From the tine spent working with Da Capo it became clear that he was an elastic talented horse.  It also reminded me  that in the end the horse has an opinion also about what he wants to do.  After persisting with the riding I realized that he could be “forced” to work, and eventually would submit, but it was not pleasant for me or him.  And in the end, forced work does not produce the kind of results I am looking for when I train a horse.  Therefore, I chose not to try to force him, but to try to seek a situation for him where both he and his rider can enjoy their time together.    I know there will be a willing partner for me  and I plan to go out and look for him.   As a good friend of mine reminded me, “when one door closes, another opens”.     So I am maintaining my “hopes and expectations”, they will just develop on a different path.    This is the part that I think the “seriously driven” rider finds the hardest, accepting that they cannot make everything work, and sometimes have to just  “quit” and move on.   This requires both experience and maturity, and putting the ego aside.   DONE!!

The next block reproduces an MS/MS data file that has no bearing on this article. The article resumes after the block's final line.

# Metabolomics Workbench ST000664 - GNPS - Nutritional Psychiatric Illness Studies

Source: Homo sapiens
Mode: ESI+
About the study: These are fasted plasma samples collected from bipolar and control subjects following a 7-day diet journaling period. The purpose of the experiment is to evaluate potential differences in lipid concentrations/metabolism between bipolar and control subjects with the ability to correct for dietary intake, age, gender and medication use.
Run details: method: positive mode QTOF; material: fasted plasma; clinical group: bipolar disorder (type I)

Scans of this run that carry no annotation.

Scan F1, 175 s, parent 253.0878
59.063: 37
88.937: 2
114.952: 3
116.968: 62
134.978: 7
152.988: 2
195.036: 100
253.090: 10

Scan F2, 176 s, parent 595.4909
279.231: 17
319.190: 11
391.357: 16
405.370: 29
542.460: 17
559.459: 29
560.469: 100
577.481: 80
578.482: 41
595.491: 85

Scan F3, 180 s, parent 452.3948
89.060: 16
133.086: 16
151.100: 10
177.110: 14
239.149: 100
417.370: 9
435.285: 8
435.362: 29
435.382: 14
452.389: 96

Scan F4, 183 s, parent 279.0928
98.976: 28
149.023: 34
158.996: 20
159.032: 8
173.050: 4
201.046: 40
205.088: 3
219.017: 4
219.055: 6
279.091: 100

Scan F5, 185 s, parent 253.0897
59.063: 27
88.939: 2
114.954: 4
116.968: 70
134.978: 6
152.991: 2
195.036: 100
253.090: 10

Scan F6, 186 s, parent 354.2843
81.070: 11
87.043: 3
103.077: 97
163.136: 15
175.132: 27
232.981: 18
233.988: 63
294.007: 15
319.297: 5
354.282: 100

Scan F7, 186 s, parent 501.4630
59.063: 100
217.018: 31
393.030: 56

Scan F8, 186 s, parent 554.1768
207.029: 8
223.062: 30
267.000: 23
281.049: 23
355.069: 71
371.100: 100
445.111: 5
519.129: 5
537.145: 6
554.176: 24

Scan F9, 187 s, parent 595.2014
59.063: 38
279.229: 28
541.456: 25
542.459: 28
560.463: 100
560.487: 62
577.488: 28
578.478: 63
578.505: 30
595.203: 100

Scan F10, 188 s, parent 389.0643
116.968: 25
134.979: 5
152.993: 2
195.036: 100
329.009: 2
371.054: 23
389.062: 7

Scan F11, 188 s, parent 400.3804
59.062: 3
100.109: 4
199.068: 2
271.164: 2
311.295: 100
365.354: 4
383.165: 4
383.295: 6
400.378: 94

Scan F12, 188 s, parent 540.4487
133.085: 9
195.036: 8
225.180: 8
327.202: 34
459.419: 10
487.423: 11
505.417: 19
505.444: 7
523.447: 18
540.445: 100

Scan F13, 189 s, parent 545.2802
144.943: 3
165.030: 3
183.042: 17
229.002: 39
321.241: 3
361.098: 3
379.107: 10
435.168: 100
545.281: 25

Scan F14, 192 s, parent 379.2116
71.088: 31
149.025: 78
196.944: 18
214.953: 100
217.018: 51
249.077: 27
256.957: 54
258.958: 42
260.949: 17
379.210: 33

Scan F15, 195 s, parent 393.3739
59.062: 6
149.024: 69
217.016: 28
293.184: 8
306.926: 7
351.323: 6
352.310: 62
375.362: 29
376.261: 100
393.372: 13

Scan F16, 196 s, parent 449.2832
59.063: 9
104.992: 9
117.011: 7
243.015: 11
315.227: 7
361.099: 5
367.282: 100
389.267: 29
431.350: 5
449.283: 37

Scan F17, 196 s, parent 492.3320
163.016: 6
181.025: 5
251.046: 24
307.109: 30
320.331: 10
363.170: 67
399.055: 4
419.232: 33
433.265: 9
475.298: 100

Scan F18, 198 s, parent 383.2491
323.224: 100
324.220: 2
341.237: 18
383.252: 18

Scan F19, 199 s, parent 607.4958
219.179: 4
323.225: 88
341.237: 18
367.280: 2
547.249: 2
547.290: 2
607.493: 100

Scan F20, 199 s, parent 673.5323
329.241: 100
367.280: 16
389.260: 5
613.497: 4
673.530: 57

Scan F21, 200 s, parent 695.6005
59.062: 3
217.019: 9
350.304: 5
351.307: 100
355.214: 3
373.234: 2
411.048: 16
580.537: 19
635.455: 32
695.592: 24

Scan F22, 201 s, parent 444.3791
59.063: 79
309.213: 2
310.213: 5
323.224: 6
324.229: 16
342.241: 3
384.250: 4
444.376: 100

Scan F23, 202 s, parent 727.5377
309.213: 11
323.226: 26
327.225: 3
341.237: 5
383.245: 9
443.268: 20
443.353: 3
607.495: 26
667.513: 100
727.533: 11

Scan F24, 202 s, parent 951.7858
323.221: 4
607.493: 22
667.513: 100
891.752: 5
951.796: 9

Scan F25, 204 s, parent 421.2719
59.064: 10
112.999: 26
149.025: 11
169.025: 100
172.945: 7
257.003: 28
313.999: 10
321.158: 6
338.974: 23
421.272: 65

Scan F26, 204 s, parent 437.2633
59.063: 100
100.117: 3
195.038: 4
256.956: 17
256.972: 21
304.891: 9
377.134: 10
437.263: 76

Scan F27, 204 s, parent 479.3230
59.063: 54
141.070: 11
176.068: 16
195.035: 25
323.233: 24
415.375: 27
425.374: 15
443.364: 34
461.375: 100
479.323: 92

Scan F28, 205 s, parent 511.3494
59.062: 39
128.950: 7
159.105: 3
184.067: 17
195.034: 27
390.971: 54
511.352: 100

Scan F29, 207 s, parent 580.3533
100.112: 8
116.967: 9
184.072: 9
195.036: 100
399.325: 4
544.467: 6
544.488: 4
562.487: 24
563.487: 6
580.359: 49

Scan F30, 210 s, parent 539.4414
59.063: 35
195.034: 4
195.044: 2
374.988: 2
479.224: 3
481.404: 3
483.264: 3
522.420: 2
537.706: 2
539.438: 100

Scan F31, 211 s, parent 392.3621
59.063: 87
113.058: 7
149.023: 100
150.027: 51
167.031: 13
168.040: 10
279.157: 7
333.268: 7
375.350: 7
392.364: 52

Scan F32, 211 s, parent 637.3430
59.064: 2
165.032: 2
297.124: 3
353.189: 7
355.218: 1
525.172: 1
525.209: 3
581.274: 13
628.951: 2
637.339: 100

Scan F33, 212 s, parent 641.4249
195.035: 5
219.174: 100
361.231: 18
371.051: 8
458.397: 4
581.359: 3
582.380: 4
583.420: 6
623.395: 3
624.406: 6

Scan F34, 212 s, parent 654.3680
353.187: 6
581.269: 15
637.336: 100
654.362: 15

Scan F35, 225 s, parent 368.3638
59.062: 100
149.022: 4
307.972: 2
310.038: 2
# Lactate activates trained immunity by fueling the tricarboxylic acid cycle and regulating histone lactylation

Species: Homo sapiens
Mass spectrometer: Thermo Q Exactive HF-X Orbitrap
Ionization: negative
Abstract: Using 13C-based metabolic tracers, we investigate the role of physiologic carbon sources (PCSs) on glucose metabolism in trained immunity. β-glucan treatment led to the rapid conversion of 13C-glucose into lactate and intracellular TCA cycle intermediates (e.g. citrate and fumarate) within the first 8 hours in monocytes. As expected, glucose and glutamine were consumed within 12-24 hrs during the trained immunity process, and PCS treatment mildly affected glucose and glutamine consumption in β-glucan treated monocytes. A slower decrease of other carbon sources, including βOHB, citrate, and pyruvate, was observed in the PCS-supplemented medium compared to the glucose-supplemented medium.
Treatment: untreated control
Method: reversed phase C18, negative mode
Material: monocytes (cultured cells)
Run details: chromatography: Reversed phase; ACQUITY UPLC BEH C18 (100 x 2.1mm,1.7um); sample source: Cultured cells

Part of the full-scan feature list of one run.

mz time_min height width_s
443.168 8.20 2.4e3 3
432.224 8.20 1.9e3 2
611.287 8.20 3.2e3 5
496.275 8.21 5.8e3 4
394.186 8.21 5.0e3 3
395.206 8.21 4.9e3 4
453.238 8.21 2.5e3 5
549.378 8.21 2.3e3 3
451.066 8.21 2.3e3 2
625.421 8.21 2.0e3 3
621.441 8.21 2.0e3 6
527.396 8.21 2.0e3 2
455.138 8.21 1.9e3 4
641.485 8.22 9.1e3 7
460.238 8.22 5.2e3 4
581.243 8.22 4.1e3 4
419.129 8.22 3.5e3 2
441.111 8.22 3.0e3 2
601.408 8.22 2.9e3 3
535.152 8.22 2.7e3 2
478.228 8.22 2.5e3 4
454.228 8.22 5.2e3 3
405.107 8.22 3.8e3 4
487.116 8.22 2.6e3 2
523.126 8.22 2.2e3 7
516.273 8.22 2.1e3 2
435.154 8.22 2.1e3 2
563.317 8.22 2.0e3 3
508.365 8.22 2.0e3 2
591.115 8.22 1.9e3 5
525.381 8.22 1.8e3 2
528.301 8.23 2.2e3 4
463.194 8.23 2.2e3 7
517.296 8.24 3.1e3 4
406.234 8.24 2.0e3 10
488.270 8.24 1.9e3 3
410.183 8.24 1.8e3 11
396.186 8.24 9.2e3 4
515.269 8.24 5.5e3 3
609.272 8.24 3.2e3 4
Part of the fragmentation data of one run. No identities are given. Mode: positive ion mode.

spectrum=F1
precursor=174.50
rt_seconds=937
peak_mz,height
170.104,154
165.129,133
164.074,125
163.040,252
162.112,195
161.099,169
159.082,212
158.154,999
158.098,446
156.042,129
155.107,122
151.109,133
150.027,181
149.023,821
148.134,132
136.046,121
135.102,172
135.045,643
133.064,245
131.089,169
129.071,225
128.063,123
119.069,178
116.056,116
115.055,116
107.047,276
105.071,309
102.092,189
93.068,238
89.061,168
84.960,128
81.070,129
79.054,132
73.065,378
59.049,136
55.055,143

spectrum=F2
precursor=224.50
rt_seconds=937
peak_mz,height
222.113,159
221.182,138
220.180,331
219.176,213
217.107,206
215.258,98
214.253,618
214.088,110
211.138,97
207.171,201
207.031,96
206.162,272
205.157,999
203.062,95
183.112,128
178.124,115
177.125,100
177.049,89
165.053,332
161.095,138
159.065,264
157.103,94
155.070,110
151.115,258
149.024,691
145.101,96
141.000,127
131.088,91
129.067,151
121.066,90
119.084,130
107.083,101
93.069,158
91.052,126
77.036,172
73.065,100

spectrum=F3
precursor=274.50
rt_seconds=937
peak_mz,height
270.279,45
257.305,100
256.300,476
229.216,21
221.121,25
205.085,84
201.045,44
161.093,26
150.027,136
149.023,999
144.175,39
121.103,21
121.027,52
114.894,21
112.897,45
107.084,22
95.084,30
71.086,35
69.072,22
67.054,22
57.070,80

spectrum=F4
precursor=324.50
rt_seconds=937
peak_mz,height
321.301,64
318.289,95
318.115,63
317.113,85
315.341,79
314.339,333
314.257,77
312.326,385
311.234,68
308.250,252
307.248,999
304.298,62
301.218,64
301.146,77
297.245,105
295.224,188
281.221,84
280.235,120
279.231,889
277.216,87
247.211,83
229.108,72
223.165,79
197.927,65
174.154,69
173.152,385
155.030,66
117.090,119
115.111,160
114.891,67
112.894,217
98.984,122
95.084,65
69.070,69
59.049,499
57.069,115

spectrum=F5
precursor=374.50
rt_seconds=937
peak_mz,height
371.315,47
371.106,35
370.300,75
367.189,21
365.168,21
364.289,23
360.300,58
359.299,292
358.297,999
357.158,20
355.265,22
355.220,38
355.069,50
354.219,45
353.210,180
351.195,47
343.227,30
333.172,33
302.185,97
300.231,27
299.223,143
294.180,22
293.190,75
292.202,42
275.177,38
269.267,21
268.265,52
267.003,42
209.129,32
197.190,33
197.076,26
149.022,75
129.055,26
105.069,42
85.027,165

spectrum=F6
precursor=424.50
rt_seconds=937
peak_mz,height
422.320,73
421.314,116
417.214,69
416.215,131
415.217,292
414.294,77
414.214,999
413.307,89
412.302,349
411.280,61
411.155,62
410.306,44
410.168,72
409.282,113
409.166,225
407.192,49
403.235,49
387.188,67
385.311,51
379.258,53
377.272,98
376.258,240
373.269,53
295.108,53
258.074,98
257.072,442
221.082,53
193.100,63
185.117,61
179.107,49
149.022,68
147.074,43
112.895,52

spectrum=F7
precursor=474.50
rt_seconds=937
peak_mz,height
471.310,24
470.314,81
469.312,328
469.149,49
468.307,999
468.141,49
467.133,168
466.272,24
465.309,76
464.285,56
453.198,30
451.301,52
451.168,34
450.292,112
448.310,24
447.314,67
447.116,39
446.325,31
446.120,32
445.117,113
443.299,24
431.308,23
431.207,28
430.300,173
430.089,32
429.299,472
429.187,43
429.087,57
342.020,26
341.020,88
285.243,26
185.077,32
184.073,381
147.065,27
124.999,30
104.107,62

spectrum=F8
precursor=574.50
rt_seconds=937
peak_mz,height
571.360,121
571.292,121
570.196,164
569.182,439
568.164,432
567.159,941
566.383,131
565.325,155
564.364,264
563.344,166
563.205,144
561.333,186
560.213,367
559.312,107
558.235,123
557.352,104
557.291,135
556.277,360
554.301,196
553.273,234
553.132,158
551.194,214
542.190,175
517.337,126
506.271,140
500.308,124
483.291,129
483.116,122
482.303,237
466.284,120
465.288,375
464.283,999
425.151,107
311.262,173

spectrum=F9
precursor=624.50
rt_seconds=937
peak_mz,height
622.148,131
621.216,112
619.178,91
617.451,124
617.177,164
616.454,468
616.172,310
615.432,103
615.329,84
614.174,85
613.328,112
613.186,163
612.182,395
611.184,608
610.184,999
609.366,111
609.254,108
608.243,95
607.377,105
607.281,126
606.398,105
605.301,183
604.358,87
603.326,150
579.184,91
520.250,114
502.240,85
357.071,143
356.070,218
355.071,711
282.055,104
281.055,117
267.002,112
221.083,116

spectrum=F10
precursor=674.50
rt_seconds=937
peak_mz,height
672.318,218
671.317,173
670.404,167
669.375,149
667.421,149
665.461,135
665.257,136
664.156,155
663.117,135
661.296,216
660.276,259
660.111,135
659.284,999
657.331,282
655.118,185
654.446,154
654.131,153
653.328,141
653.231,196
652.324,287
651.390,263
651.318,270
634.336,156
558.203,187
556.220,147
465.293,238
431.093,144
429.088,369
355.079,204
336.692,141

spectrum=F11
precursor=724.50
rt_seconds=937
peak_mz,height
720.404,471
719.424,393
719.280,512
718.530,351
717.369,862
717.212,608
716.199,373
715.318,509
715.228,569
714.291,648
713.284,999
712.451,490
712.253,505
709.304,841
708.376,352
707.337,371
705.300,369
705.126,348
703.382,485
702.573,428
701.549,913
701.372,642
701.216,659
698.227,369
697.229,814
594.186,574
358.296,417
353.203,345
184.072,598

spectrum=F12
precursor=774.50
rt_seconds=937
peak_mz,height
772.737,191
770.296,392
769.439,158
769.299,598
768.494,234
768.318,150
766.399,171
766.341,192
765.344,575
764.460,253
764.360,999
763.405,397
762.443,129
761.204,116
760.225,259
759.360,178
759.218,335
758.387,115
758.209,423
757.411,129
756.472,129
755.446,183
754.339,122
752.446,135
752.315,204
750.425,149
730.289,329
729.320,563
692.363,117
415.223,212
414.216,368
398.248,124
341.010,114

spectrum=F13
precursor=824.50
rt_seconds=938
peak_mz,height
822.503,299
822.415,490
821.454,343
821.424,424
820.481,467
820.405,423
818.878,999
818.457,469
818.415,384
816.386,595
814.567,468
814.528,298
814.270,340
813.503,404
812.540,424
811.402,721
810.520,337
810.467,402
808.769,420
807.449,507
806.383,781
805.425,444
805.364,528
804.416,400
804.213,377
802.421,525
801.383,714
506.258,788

Hopes and Expectations for 2013

With the beginning of the new year I am  in a “forward thinking” mode regarding my hopes and expectations for the months ahead.  DaCapo has just started his basic work under saddle which will be combined with some continued work on the lunge.  There is not much to examine or illustrate at this point.  The primary focus is on “forward” and “exposure”.


Regarding the first days under saddle in his new home, there is much to see.  Fortunately, he is easy to mount and relatively calm with the rider.  He responds to the “forward” request, though is not at a point where he moves totally on his own initiative.  So, this will be the work for the the next weeks.  He is also exploring the various arenas (there are three, with one being a full sized dressage arena under cover, but open on one side to the large jumping arena).  He has also walked under saddle around the entire facility and has explored a field.  While he is alert and curious, has a “stop and look” attitude at “scary” things,  he does not yet show any worrisome resistances.   He can get a little panicky but calms down very quickly, and has shown himself to be quite smart.  As long as he uses that intelligence in the right direction, things will go well.